An Appealing School Choice; Supreme Court Should Affirm Tax Credits for Religious Schools
Byline: Eric Robinson, SPECIAL TO THE WASHINGTON TIMES
Most people know when the U.S. Supreme Court issues a ruling, it is considered the final say for that case. Unfortunately, the U.S. Court of Appeals for the Ninth Circuit has tried to overstep the Supreme Court in no less than four cases dealing with parental choice in education.
In direct conflict with Supreme Court precedent and to the detriment of more than 28,000 Arizona schoolchildren, the Ninth Circuit recently declared that Arizona's educational tax credit program is unconstitutional. On May 20, the Supreme Court can correct the Ninth Circuit, and there are compelling reasons for it to do so.
Phoenix resident Glenn Dennard is an inner-city pastor and father. He and his wife, Rhonda, used to make a long drive each day to save their oldest daughter from the failing school district they lived in. Yet, they were still not satisfied. Through the Arizona tax credit program, they secured scholarships that ensured access to a quality, individualized education for each of their five children. If the Supreme Court does not intervene in this case, however, the Dennard family may be forced to move in order to find a better education for their children.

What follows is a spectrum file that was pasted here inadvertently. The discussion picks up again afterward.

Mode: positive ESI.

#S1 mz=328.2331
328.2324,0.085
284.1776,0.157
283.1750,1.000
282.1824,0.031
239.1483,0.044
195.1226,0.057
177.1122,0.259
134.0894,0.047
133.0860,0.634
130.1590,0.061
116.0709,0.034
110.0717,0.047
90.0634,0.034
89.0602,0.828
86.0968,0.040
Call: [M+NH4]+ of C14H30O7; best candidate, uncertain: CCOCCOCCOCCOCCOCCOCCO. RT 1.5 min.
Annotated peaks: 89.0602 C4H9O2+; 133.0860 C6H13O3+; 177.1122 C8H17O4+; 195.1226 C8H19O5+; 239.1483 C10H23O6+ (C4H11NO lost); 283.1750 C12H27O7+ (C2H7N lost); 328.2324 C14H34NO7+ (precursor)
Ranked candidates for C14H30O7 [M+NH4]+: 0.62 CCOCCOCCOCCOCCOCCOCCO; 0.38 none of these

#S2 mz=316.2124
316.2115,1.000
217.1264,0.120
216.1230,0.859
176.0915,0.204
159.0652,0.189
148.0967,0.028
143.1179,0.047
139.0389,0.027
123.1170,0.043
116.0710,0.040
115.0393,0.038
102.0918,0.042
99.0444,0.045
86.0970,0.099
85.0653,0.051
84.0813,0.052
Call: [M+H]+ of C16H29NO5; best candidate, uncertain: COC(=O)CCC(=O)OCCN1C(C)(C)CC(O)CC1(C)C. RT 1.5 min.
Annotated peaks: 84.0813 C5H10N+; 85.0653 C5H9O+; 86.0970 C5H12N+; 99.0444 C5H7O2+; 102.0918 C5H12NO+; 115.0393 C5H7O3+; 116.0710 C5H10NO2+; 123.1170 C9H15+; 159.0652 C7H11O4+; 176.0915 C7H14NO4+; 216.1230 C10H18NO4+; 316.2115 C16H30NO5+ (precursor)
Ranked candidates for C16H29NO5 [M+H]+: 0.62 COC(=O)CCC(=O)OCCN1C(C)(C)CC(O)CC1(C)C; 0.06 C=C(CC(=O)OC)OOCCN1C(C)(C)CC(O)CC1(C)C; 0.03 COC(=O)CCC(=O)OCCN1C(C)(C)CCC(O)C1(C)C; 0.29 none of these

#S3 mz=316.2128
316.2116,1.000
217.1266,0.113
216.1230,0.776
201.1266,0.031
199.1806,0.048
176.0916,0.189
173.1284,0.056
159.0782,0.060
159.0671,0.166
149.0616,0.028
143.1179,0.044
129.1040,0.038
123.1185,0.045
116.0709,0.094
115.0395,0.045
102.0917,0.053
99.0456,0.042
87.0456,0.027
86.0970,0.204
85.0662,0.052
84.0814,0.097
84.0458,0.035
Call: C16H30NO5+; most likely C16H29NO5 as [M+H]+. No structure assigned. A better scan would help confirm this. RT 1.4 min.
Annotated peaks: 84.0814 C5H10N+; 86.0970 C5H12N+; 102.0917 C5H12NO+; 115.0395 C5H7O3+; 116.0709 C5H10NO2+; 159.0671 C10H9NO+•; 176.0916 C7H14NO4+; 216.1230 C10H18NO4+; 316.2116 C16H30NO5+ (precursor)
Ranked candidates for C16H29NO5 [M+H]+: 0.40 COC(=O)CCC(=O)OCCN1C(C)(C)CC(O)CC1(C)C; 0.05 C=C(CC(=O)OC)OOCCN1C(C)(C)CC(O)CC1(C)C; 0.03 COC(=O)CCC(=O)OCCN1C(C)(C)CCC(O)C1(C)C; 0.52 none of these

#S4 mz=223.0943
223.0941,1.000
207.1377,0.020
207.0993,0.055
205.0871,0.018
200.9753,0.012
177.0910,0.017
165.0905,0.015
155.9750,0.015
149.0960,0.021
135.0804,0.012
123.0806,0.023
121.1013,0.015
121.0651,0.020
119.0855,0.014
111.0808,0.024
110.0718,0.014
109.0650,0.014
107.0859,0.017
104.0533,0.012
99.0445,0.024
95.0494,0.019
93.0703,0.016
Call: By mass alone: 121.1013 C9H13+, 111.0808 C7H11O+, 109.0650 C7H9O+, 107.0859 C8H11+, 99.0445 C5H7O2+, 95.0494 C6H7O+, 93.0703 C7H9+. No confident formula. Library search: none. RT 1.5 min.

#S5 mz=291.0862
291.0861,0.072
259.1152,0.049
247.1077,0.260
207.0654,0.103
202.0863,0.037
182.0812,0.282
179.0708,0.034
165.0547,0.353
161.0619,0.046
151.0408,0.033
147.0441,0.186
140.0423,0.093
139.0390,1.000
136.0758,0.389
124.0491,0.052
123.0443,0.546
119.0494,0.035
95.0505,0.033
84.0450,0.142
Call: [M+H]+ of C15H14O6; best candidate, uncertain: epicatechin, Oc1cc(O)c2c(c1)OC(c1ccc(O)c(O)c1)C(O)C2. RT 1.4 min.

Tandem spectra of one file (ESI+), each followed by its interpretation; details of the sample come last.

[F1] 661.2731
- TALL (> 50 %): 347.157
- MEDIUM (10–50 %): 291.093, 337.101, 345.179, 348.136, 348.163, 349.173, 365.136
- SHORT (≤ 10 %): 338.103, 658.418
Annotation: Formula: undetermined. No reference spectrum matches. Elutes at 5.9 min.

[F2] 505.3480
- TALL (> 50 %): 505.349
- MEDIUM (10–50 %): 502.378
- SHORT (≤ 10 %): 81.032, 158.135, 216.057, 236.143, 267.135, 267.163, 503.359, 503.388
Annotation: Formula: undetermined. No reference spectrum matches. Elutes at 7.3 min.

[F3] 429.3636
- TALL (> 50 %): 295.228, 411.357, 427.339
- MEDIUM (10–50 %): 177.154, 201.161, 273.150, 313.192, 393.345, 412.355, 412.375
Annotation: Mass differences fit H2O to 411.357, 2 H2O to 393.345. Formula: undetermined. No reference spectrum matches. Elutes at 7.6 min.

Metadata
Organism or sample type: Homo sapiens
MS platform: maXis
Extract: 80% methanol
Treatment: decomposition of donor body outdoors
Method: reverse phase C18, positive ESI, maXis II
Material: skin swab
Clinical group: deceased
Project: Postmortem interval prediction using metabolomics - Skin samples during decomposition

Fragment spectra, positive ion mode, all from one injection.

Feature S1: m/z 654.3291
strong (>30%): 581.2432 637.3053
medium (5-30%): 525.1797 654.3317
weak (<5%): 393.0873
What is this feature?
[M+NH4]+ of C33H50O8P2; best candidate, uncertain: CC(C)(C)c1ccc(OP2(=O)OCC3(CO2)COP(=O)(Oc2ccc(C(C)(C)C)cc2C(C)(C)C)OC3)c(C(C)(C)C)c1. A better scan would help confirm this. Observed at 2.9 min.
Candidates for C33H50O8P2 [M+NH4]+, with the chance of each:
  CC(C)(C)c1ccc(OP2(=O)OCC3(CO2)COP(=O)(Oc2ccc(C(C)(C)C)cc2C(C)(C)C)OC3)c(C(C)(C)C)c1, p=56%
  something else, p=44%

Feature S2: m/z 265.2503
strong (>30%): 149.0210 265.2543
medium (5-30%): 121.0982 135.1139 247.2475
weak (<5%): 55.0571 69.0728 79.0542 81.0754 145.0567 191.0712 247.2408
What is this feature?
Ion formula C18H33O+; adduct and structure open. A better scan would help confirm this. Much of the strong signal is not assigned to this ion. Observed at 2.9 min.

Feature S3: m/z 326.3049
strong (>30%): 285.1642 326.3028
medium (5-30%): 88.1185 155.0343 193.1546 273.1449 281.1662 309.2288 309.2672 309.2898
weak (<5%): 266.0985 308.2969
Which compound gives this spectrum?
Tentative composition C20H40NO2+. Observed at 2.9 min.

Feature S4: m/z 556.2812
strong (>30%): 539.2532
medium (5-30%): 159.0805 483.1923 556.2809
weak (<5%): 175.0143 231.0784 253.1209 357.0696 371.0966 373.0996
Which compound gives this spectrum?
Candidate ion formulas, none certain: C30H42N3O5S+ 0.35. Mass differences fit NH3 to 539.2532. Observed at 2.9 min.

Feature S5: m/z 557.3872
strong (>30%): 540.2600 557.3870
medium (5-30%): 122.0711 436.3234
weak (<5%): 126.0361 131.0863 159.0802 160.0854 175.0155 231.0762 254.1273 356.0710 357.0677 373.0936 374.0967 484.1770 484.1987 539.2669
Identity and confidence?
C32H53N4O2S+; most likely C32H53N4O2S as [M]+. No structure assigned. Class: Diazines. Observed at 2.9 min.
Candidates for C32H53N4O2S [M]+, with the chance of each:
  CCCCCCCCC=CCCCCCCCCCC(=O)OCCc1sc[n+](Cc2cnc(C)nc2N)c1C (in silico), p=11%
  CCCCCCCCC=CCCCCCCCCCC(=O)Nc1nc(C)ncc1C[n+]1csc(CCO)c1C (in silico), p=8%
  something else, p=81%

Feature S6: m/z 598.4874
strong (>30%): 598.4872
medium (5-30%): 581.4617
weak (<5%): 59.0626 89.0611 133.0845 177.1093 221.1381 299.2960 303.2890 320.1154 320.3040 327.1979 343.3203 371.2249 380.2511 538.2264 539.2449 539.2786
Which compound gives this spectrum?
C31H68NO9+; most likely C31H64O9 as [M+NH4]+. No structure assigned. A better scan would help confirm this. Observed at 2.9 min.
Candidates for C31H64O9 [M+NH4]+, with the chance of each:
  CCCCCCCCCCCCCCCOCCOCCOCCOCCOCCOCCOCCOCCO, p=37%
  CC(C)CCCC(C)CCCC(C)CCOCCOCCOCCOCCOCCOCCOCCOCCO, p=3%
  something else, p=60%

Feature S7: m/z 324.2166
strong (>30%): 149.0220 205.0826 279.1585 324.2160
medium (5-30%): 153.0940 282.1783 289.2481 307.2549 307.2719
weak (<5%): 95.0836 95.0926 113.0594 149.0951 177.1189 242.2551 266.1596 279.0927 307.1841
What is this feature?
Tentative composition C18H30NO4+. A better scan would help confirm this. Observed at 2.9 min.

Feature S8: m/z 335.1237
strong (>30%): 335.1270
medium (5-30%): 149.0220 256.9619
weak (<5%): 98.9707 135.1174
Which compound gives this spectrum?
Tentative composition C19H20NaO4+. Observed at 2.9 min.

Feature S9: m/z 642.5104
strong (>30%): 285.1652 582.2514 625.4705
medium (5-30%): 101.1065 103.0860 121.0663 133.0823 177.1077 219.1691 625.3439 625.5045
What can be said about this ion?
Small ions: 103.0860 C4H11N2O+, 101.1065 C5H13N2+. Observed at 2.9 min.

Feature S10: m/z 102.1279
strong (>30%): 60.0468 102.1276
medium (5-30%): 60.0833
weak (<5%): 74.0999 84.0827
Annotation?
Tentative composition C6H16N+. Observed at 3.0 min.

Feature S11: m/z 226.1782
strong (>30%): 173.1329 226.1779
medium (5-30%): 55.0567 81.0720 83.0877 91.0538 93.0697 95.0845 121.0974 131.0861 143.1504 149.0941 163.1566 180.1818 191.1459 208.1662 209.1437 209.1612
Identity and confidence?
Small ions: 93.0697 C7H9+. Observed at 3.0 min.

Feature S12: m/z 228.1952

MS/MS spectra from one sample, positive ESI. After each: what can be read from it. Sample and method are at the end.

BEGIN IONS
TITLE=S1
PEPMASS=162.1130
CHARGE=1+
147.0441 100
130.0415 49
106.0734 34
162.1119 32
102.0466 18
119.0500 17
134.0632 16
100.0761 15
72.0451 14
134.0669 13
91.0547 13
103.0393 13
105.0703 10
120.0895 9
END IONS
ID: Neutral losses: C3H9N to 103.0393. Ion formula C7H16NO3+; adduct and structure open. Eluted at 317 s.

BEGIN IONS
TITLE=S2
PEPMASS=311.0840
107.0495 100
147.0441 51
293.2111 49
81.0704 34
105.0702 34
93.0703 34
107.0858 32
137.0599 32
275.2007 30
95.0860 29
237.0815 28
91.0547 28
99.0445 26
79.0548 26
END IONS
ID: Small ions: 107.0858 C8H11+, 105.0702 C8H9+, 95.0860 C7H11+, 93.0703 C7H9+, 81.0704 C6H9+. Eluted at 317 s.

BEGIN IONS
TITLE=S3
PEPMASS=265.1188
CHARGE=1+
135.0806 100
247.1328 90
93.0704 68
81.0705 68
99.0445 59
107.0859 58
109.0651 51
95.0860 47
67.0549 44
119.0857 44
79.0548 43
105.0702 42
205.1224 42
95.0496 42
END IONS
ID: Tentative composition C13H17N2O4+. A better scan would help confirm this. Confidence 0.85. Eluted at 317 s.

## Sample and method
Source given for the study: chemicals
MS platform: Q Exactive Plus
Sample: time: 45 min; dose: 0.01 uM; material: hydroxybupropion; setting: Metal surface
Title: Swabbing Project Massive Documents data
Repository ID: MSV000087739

The Establishment Clause requires government to stay neutral with regard to religion, meaning it cannot pass laws that prefer one religion over another, or religion over nonreligion, or, as the American Civil Liberties Union (ACLU) advocates, nonreligion over religion. The ACLU is challenging Arizona's tax credit because it allows taxpayers to claim a dollar-for-dollar tax credit for donations to scholarship-granting charities, including religiously affiliated organizations. These charities, known as School Tuition Organizations (STOs), give scholarships to families to send their children to the private school of their choice.
But the tax credit is entirely religiously neutral; it neither favors nor discriminates against people who select religious school options. Private actors - not government bureaucrats - decide which charities receive donations to fund the private school scholarships. As Judge Diarmuid O'Scannlain said in a powerful dissent to the Ninth Circuit's decision, the government is at least four steps removed from these charities. A private citizen must first create an STO, and then they must decide whether to provide scholarships to religious schools. …